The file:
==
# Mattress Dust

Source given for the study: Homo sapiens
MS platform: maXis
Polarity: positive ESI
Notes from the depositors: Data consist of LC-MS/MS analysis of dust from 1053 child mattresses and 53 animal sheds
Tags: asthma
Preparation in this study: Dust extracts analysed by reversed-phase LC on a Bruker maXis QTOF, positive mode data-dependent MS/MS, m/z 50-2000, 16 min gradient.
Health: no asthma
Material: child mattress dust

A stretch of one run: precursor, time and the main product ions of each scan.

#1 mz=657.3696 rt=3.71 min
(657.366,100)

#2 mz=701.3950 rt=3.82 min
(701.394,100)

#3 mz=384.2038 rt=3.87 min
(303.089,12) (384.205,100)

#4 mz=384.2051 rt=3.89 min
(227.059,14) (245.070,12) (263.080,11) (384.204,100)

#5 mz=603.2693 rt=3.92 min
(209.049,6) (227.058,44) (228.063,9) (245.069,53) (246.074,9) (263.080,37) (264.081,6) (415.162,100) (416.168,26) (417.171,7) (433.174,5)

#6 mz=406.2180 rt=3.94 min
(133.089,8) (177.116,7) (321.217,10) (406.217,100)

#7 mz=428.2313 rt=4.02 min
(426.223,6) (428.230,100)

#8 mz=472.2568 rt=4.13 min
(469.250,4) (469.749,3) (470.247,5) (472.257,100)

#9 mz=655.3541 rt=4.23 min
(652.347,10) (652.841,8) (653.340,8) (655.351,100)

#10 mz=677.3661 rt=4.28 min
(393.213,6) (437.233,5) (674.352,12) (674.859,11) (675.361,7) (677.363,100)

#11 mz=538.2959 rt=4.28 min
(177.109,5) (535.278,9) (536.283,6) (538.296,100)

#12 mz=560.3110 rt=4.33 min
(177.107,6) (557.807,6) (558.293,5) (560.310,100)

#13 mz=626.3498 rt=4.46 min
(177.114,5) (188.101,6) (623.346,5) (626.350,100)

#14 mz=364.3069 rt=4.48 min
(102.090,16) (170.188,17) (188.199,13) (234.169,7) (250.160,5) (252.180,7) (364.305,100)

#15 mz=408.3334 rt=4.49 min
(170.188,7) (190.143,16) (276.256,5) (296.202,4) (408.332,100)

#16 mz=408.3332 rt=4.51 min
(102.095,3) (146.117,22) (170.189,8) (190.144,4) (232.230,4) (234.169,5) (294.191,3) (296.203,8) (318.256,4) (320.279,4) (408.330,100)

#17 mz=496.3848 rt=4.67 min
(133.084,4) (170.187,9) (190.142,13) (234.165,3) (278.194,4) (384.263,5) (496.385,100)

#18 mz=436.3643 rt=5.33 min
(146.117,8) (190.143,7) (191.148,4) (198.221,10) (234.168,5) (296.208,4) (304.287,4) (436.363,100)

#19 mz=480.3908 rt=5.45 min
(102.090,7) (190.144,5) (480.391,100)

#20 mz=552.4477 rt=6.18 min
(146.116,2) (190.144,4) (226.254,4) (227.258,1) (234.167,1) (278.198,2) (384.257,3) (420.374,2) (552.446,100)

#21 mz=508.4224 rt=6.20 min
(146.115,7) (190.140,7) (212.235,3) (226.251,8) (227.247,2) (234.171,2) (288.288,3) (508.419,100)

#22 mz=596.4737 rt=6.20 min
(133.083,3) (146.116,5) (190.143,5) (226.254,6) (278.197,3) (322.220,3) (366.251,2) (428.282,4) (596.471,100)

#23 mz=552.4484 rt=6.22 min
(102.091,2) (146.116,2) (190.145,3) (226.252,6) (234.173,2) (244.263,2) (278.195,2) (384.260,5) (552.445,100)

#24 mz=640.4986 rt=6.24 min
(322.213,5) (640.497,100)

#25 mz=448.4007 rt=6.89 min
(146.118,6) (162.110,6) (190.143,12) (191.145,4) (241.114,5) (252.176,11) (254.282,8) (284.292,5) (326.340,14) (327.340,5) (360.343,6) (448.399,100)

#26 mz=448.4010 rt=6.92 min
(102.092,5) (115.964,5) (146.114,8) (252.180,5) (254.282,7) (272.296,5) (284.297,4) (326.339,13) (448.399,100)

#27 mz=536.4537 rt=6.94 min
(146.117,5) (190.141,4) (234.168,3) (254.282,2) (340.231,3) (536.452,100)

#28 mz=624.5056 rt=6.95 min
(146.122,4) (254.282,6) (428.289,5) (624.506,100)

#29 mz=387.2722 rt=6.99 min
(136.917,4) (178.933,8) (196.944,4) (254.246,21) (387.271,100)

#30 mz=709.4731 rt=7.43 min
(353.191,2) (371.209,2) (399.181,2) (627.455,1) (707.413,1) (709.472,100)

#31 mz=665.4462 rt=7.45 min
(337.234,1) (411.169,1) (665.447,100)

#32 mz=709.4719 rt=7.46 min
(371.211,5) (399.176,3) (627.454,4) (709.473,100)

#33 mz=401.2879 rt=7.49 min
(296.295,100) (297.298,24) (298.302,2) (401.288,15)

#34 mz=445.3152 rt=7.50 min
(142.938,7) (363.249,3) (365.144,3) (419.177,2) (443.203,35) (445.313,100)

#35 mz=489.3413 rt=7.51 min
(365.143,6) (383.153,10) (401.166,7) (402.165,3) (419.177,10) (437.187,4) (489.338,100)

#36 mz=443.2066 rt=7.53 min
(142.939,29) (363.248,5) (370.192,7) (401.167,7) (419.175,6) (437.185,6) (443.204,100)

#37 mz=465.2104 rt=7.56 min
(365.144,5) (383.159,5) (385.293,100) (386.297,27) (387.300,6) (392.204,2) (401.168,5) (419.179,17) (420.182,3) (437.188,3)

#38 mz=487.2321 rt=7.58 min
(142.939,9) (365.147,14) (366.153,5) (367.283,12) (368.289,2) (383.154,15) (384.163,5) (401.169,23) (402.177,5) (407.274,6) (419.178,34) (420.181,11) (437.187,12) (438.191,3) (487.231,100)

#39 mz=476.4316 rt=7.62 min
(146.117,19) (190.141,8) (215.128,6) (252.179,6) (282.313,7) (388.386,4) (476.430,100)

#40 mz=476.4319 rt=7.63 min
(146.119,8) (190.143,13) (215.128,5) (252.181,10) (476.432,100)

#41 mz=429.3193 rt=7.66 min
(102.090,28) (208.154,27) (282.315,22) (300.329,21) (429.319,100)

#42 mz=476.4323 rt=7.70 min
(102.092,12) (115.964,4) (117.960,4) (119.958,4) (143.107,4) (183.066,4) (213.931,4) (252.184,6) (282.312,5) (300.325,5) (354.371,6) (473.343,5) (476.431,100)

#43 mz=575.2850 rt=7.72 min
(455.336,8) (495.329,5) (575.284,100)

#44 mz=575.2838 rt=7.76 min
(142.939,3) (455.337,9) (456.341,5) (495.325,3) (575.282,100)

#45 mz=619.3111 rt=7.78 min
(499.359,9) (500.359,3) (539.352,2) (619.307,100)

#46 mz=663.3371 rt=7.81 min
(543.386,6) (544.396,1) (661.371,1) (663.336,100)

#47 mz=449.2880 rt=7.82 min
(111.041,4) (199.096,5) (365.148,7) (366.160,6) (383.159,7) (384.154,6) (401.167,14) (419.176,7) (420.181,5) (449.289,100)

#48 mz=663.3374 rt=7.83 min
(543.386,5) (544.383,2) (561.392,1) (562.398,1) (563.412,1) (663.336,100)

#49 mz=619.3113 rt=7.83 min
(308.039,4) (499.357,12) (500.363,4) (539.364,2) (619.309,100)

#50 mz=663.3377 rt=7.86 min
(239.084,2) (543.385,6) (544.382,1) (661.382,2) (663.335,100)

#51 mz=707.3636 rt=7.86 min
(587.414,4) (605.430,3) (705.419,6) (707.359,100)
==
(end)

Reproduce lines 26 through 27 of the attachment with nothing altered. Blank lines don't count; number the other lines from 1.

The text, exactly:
(469.250,4) (469.749,3) (470.247,5) (472.257,100)

#9 mz=655.3541 rt=4.23 min